At 10:30 a.m., the police drive me back across
Vienna to the prison, cracking jokes of an
off-colour nature, and educating me that everybody
knows I have been the victim of a small religious
Menschengruppe, (clique), a people not like
us at all. They were the ones really behind my
arrest; go on, you don't say; and I make no
response. They clearly like driving around with the
notorious; one boasts he has seen Robert Mang, the
4 million euro Saliera thief, a few days ago
in the prison building.
in Josefstadt prison I am a free man, but I am not.
Shortly -- despite what Dr Schaller has assured me
-- I am escorted before the Fremdenpolizei
for expulsion proceedings. The aforementioned
clique has evidently leapt into action again.
Schaller has already left for Mannheim. I refuse to
sign any documents, on advice, and am then kept
hanging around in the foyer of our cell block until
2:30 pm. I use the time to phone the Press
Association to arrange a press conference in London
at 7 pm this evening, and brother John. This
call to the PA might easily have become another
undoing, as I might still be under Liebetreu's
phone prohibition order; and not allowed to call
I am handed today's mail, thirty more letters;
including one from Rym (my long-lost Tunisian
friend from 1982), and others of great
I also get through eventually to Bente who is
somewhat hostile -- because the press are now
phoning her -- but softens when I mention that (a)
I am bringing cash and (b) Vincent B., a
landscape gardener, has named me in his will; I ask
her to look him up on my supporters'
list. . . Bente says the BBC is reporting
that Judge Liebetreu is livid at the overturning of
his judgment and is searching for ways to detain me
pending a fresh prosecution. Inspector
Hornicek [our cell block chief]
confirms, Liebetreu is refusing the release pending
the arrival of the paper warrant -- it is just a
AT 2:30 pm a very unpleasant period begins;
Hornicek has shown up again and smilingly invites
me to return to my old cell, and locks me back in.
They are all going off duty at usual at this hour.
The whole jailhouse is about to be buttoned down
for the night.
No longer am I here in solitary: My cell home of
the last 400 days has a chain smoking Viennese
thug, mentally unbalanced and already angry about
it. He looks likes another candidate for the rope,
like last week's two "C"-Block unfortunates. I make
diary notes of the day on scraps of paper.
At 4:30 pm however, I am extricated and driven
across Vienna by another squad of happy cops to the
Police Building. There is a perceptibly inflated
evening shift of officers waiting to receive their
notorious prisoner. I am now told I will be held
here for one or two more days pending, uh, things.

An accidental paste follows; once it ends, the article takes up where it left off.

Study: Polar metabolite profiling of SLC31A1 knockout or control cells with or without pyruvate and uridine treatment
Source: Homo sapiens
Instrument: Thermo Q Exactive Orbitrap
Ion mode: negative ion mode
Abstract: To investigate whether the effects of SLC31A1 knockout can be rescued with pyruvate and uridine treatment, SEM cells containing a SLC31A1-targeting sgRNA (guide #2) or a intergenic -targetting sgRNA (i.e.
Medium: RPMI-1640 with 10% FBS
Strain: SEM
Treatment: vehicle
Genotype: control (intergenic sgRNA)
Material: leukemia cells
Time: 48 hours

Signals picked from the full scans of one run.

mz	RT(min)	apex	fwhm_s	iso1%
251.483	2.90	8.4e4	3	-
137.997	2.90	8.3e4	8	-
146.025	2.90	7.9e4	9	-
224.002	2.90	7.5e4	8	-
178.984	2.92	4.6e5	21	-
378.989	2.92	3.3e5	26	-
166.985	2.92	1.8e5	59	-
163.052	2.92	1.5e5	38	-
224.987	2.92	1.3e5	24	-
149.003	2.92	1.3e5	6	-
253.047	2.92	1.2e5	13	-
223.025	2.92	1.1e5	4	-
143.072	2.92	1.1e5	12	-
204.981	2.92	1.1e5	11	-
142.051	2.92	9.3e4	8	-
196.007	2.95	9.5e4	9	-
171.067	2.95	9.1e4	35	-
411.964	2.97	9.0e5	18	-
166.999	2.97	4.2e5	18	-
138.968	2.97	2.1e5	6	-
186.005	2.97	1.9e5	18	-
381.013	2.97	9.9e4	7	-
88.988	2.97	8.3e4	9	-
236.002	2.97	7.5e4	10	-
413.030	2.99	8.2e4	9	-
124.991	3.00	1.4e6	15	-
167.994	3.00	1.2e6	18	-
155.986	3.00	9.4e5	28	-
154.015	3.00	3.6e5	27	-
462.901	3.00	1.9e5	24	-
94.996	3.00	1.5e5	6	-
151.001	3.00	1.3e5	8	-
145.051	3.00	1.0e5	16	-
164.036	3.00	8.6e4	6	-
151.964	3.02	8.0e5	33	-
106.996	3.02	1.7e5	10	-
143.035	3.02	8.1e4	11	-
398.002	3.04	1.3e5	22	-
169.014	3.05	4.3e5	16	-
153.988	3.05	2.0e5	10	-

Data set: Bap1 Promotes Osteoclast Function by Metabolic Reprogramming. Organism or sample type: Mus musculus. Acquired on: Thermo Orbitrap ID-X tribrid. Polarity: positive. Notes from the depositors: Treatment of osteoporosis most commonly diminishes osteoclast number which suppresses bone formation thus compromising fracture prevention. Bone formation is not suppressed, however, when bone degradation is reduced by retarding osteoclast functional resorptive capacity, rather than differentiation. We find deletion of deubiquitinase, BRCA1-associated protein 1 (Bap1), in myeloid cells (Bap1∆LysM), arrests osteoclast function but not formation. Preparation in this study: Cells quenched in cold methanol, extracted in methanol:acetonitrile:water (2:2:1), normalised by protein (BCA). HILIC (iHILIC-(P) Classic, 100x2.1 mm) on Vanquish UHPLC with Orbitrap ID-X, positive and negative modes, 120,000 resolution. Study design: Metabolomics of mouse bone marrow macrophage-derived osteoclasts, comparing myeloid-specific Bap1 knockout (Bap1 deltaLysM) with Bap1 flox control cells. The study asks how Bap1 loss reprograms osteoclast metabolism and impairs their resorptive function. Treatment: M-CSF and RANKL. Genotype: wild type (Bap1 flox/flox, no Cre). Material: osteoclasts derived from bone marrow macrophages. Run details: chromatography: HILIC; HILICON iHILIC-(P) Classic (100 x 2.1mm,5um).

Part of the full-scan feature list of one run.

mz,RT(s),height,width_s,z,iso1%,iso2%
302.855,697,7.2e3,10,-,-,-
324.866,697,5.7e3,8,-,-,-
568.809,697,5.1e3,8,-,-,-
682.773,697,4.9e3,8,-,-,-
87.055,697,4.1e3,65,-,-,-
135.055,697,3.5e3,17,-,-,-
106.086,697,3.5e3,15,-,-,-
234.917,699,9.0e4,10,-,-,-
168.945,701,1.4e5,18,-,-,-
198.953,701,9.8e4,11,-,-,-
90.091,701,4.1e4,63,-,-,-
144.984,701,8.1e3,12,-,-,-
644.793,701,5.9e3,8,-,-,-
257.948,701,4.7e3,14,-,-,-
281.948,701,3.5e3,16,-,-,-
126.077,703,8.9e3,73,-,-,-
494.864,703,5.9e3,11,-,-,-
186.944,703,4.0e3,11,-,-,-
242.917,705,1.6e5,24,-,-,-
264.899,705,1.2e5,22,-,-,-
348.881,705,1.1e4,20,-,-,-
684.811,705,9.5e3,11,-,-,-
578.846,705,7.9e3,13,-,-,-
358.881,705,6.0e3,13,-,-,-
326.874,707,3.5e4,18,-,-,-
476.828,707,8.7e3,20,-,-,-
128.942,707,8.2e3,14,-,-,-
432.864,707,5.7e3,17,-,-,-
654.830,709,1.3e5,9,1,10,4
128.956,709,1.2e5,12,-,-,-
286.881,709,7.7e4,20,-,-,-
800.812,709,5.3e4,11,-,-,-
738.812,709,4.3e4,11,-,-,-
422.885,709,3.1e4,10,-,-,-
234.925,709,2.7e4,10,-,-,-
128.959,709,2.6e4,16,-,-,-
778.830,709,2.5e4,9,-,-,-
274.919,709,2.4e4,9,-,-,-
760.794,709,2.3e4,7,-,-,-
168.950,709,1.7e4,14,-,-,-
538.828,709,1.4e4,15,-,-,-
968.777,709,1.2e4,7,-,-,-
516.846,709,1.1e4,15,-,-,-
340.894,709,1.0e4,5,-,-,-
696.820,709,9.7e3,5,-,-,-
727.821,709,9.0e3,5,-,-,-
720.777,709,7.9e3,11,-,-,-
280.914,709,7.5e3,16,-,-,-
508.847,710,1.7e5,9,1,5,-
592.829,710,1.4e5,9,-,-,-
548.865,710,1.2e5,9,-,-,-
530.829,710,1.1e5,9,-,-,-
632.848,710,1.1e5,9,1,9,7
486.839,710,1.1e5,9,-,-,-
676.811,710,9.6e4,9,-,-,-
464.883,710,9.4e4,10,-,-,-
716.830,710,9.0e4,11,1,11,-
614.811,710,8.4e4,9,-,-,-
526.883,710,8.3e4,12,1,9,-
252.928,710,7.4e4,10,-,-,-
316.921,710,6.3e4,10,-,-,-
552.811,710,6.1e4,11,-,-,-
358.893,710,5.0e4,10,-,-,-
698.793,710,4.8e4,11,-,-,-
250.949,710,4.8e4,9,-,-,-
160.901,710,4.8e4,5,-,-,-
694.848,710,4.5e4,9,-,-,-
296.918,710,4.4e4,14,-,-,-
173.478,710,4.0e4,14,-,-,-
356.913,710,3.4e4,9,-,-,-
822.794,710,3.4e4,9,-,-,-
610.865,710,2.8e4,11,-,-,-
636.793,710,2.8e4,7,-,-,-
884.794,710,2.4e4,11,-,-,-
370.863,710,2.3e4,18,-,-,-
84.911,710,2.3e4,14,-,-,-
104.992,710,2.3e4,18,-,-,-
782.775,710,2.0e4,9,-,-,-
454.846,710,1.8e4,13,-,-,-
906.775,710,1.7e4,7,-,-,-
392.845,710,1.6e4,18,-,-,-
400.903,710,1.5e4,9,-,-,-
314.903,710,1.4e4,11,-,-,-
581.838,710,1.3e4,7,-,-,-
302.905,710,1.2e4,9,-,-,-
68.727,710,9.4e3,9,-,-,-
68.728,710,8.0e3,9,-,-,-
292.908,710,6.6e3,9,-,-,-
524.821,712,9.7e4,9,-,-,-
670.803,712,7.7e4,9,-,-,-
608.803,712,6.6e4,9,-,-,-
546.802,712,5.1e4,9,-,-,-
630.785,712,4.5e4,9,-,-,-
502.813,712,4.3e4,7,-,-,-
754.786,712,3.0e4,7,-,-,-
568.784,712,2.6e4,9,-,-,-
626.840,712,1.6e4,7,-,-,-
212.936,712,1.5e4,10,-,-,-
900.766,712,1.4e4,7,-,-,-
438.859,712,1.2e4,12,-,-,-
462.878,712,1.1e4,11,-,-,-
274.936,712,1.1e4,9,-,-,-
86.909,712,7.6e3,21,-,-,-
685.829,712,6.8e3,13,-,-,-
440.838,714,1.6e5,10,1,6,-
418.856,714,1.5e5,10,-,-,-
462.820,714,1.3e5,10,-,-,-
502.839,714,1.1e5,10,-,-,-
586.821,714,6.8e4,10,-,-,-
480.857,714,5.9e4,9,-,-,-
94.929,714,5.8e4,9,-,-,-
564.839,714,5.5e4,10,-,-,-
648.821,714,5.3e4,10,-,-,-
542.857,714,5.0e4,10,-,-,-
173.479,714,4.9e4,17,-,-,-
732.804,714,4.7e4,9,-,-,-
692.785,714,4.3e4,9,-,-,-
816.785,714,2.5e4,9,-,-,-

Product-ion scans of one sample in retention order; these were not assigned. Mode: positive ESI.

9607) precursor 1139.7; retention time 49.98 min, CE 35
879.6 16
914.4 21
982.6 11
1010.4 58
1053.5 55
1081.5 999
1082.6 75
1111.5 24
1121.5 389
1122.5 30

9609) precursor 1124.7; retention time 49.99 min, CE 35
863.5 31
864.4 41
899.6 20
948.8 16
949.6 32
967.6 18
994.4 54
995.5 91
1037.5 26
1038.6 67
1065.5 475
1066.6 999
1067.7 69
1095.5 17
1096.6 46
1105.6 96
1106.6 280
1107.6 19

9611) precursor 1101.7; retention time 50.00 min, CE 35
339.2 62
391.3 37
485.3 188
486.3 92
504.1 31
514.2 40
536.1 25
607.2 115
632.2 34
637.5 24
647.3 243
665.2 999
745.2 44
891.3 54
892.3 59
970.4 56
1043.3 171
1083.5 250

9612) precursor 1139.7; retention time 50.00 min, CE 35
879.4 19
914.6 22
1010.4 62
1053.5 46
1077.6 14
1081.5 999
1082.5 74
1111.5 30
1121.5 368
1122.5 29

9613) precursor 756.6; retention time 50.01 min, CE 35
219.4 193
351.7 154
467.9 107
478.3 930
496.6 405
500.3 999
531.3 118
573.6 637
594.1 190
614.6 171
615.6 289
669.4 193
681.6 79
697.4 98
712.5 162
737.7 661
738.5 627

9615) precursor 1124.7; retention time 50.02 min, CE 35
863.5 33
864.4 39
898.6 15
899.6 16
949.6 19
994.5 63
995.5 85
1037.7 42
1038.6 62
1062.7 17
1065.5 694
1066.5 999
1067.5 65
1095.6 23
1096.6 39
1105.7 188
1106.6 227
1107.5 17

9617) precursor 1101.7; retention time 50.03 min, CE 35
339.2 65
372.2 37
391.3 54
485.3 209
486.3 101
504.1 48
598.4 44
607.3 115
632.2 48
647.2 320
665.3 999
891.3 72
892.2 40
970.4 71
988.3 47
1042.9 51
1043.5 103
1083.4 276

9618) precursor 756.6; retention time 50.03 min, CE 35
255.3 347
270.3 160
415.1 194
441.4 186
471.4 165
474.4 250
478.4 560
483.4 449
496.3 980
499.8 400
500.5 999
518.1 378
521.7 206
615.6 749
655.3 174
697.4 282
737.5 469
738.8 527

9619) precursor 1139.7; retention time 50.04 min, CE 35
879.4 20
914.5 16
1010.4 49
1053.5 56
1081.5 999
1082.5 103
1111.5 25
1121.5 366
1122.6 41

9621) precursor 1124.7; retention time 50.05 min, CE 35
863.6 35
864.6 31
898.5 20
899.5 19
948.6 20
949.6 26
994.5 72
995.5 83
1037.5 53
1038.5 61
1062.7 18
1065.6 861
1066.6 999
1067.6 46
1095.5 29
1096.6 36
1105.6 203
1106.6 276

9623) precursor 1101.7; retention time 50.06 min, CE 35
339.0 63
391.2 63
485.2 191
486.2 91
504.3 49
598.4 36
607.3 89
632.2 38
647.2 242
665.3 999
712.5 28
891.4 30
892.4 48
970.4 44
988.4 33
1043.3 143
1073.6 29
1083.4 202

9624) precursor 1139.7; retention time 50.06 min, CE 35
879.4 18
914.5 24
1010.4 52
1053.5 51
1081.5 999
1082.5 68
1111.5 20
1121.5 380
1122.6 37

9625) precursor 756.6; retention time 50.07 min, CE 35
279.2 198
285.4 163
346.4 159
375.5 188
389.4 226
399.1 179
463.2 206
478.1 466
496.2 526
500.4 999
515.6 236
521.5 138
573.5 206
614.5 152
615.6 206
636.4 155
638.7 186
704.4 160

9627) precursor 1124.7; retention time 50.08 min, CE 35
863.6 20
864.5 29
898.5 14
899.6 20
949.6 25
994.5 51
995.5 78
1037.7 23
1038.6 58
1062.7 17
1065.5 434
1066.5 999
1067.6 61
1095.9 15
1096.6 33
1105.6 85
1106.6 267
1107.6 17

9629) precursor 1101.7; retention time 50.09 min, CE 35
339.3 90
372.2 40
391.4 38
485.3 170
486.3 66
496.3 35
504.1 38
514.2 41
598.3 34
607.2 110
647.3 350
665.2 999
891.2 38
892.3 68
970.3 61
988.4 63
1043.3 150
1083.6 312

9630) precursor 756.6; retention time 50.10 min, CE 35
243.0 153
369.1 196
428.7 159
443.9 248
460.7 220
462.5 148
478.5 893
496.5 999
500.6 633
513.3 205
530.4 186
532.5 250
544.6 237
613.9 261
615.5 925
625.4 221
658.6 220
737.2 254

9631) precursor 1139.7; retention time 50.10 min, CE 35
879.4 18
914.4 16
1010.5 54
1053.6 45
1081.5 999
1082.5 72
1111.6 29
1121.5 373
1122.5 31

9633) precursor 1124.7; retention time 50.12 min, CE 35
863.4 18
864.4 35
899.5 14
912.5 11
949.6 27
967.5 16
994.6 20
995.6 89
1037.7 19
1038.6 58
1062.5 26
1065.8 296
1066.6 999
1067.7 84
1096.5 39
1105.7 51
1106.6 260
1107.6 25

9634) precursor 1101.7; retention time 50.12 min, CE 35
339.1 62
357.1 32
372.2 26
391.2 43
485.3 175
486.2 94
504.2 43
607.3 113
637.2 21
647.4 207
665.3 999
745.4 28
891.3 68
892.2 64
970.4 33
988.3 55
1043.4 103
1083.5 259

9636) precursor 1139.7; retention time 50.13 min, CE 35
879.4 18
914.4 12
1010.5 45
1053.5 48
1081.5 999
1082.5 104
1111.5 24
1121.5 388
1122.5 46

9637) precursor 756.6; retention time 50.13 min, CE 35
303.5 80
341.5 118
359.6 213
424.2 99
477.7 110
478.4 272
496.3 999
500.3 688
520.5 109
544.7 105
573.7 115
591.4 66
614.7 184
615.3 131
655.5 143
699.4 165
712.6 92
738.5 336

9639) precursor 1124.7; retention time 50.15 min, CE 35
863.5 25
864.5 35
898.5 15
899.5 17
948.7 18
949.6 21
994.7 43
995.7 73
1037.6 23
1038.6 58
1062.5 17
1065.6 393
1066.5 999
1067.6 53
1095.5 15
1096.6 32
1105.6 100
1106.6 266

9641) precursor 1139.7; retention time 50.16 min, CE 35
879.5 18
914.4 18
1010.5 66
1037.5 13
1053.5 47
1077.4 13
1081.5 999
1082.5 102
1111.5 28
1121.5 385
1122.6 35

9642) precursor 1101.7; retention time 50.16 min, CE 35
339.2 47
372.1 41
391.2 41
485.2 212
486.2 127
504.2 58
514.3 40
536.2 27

Stripped, searched, my dwindling property
registered, all the usual chicanery; but I am
philosophical now -- been there, done that before.
Police driver says thirty more letters have already
arrived today for me. I may not get them now.
He asks, "Who was the beautiful young Hungarian
girl in court?" -- everybody was commenting on her.
Prison-visitor, I tell him; and he makes a mental
note to become a writer too, perhaps. I now weigh
in at 110 kg,, six less than when I was arrested,
and height 186 cm; I would have just made it into
the Leibstandarte but for the weight
perhaps. Locked down again for the night; getting
tired of this.
At 5 pm all my effects are opened and re-boxed.
The rest of the money in the canteen fund will be
brought over from Josefstadt prison tomorrow. At
5:30 I phone Bente to tell her I will not be home
tonight after all, I am back in a jail. "Are you
bringing money?" she asks, as there is none left
there. I tell her I will now hold the press
conference December 22, as I cannot even bank on
being back tomorrow. Clouds are gathering, it
seems. She has not been able to identify B. on my
Then I phone John again. (My phone card is
nearly empty): Call the Marriott to rebook the
conference, I say. He does, says they have no
vacancy for Thursday. I say, no -- Friday.
TV Channel Four, an Ellen Caccachee, is
trying to reach me. After this I phone the Press
Association in London direct, still from the very
obliging Police HQ, and postpone the press
conference to Friday. News Desk asks if I am
looking forward to returning to Blighty. I reply,
"After 400 days in solitary confinement, uh,
The B. letter, which I so nearly missed, is the
modest icing on the cake. The legacy will become
payable in February. How clever of B's executor to
have found me; his letter to our old address in
Hertford Street was returned undeliverable. The
building has been taken over completely by Russian
hookers. High-class, no doubt; even putes de
luxe. Jailers have put a dish with three
Semmeln and three cheese-quarters into the
cell and a pouch of toilet articles. A very filthy
cell, but it has clean sheets; I am tempted to
stand up all night, but I am hungry and exhausted.
I lie down and wait for the glaring ceiling light
to go out.
It stays on all night.
Irving arrest in Vienna (dossier)